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Colorado Gov. John Hickenlooper has signed a bill that will gradually allow his state’s grocery stores to sell full-strength beer, liquor and wine, marking the state liquor law’s biggest change since Prohibition ended, according to published reports. Currently, these stores are allowed to sell only “near-beer,” watered-down versions of common beers.
The law, which sets up a 20-year period for grocers to acquire liquor licenses, would repeal Colorado’s unusual limits on how many licenses a company or chain may hold to sell alcohol. It would also end the requirement that most grocers sell only near-beer. However, the state’s largest grocers, including Albertsons, Safeway and King Soopers, believe the change will take too long and will ask voters in the fall for speedier changes.
While Hickenlooper recently said he didn’t want to see liquor laws change, as he wishes to protect smaller liquor stores, he signed the measure after meeting with brewers, liquor stores and grocers. However, he also declared that he would “loudly” oppose any effort by supermarkets to push for an immediate change, as he believes a fast change would be unfair to small liquor stores.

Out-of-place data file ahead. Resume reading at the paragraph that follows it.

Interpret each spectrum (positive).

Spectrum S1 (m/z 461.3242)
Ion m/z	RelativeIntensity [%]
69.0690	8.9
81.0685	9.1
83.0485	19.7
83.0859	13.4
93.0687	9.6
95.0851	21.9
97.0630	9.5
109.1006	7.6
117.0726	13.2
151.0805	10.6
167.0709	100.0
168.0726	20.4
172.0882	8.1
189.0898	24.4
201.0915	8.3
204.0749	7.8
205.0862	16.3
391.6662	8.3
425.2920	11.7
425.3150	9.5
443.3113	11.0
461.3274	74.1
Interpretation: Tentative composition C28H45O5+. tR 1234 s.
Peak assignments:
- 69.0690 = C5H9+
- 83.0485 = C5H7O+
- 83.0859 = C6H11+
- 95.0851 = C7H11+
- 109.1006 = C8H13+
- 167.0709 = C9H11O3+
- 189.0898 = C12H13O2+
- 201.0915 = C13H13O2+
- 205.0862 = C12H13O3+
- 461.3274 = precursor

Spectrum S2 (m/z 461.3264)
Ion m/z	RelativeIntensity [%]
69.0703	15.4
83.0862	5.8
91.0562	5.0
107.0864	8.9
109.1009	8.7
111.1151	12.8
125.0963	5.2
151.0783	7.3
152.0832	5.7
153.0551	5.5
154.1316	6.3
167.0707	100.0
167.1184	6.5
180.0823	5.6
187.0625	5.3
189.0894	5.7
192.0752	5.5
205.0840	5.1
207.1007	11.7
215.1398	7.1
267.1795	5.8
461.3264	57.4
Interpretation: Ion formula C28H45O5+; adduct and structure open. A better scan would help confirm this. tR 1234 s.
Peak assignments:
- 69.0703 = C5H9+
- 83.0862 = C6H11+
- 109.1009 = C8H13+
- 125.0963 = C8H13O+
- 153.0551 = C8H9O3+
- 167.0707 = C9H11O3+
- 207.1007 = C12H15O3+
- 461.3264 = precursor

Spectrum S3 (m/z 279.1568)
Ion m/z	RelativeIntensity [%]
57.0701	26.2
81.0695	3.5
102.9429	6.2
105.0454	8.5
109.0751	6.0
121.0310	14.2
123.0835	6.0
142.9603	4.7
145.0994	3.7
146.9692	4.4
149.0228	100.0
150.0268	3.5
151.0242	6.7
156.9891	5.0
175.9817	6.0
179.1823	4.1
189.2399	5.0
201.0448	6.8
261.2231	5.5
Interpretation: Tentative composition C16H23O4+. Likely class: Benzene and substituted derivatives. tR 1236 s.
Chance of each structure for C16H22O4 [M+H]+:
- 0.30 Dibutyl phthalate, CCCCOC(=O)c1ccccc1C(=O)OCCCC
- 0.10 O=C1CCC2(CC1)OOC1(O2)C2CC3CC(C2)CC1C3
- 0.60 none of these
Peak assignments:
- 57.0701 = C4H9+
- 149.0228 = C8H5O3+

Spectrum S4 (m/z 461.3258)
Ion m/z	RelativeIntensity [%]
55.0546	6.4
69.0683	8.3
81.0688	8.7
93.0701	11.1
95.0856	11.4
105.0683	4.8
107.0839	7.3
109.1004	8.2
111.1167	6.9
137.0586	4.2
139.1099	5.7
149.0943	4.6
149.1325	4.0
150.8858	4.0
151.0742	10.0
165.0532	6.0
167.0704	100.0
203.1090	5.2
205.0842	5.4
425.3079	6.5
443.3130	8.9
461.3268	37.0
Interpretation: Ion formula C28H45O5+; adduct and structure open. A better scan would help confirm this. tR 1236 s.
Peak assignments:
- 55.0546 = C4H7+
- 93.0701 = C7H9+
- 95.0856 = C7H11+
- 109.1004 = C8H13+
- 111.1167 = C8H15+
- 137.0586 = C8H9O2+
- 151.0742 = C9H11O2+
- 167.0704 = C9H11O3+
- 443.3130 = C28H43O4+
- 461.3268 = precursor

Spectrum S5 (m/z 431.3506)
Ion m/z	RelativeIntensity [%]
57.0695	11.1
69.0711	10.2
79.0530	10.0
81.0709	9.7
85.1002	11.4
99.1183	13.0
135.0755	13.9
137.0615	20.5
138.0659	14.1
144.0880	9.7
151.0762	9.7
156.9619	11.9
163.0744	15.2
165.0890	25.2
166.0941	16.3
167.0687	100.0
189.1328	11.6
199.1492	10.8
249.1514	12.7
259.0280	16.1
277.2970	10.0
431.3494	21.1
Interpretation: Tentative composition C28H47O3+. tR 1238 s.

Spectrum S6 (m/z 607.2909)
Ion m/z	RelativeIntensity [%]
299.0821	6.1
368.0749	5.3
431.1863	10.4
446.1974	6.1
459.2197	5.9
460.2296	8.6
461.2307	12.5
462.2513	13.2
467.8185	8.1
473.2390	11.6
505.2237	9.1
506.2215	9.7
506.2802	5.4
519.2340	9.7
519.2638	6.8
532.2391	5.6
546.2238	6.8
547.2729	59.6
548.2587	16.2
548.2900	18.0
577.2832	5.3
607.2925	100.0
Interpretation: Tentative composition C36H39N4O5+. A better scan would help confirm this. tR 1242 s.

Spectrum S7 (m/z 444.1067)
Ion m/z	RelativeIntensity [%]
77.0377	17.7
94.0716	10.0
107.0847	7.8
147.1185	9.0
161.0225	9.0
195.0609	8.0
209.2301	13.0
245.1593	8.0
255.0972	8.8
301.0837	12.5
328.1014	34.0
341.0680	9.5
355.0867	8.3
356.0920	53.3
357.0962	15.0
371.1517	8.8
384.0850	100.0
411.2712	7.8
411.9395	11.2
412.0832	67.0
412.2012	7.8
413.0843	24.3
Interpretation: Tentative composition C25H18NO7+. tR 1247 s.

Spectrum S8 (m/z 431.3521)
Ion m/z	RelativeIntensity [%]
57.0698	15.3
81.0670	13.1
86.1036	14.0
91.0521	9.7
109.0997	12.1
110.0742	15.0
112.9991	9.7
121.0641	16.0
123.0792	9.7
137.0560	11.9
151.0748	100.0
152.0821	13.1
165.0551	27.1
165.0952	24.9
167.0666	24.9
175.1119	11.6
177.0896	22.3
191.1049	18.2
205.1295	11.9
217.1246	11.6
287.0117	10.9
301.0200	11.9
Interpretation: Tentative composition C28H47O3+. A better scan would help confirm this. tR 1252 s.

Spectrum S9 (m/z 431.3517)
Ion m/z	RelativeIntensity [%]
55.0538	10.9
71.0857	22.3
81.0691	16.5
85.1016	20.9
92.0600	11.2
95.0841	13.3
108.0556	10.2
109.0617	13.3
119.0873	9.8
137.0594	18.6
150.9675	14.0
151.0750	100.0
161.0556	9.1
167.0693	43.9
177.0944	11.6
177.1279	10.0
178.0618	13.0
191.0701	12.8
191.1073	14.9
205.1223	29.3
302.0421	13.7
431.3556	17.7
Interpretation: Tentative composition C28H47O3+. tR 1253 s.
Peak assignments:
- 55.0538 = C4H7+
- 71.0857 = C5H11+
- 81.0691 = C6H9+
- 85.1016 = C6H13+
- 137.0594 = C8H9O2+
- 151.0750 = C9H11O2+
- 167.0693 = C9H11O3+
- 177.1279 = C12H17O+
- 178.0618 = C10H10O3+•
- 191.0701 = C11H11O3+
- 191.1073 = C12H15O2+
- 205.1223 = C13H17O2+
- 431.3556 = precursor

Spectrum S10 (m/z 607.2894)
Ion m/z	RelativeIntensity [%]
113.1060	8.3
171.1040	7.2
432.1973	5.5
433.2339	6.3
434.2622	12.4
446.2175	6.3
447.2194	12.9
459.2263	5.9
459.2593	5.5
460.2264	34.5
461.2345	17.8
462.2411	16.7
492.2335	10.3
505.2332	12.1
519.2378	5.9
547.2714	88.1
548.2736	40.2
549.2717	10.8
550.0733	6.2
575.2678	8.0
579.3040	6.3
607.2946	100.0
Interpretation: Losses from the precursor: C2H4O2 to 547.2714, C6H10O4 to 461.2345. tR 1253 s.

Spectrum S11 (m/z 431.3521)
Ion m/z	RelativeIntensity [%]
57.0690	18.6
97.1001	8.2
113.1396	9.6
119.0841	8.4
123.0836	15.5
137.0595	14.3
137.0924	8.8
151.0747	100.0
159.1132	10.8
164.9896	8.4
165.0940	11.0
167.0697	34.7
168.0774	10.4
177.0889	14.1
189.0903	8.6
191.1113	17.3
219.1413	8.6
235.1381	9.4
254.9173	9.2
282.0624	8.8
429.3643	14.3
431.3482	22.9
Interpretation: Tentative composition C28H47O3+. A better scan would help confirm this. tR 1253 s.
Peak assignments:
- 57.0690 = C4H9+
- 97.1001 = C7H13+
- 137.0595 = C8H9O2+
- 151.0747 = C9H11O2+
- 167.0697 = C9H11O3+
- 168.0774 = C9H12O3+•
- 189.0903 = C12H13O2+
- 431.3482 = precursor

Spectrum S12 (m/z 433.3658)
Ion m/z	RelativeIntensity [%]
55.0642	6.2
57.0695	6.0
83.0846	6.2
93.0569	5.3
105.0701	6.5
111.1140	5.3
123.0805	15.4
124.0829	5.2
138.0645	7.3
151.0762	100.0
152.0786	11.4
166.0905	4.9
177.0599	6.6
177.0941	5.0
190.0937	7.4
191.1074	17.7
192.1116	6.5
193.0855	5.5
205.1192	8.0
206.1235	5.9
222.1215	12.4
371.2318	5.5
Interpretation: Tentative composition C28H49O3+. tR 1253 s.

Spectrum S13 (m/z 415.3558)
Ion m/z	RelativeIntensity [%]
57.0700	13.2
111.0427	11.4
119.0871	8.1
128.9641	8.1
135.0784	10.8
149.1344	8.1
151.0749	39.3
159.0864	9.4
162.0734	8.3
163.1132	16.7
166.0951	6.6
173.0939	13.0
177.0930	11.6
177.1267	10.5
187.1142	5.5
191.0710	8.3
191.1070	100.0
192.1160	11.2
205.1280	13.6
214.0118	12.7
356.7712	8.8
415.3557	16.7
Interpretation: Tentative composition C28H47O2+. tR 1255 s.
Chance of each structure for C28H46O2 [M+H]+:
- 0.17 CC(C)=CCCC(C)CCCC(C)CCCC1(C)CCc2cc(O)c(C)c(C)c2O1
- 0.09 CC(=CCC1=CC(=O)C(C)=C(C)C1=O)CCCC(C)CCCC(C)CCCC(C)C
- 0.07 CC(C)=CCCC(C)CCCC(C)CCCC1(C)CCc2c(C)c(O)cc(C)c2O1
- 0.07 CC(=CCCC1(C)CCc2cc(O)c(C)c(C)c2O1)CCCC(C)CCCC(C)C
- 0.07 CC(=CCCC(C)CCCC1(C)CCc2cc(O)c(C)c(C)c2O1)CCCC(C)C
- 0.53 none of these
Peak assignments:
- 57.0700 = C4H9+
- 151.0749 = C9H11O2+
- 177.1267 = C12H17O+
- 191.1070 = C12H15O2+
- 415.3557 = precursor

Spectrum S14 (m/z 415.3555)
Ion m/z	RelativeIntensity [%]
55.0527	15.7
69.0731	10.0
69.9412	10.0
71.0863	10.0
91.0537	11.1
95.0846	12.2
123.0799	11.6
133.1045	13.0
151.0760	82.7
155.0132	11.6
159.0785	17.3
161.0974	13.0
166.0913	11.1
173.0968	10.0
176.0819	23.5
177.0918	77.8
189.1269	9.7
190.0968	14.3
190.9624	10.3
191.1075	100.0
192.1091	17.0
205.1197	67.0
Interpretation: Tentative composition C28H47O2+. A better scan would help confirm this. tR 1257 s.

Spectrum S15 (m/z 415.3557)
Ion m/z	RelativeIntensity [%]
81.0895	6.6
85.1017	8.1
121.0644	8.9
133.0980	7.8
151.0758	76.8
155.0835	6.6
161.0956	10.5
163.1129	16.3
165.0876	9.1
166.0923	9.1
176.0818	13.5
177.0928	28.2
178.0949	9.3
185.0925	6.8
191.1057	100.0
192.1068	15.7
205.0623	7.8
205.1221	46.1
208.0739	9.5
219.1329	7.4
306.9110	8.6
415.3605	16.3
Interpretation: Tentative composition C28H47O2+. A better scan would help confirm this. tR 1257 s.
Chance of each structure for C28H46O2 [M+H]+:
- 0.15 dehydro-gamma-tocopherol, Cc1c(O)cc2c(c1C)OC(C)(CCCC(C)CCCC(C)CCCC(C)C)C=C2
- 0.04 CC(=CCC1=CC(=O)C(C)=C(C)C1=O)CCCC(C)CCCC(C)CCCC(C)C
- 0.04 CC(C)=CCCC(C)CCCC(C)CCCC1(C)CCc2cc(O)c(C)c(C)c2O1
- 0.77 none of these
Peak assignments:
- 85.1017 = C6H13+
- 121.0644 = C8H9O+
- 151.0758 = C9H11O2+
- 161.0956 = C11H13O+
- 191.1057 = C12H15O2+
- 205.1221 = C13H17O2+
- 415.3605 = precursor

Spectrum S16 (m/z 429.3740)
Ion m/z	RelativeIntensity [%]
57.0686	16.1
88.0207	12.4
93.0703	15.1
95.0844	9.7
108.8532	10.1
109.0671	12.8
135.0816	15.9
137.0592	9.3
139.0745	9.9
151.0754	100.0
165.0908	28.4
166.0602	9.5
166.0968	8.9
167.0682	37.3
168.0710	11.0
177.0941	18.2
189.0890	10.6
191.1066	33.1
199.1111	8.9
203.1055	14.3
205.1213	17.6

Colorado has debated the idea of selling full-strength beer in grocery stores for more than a quarter-century. Voters in 1982 overwhelmingly rejected a ballot measure to allow such brews in grocery stores, and since then, beer law has become a perennial topic of debate.
In related news, Pennsylvania Gov. Tom Wolf has signed a bill relating to wine sales that would, among other things, permit the beverage to be sold in supermarkets, a move similarly described as the most significant reform to that state's liquor laws since Prohibition.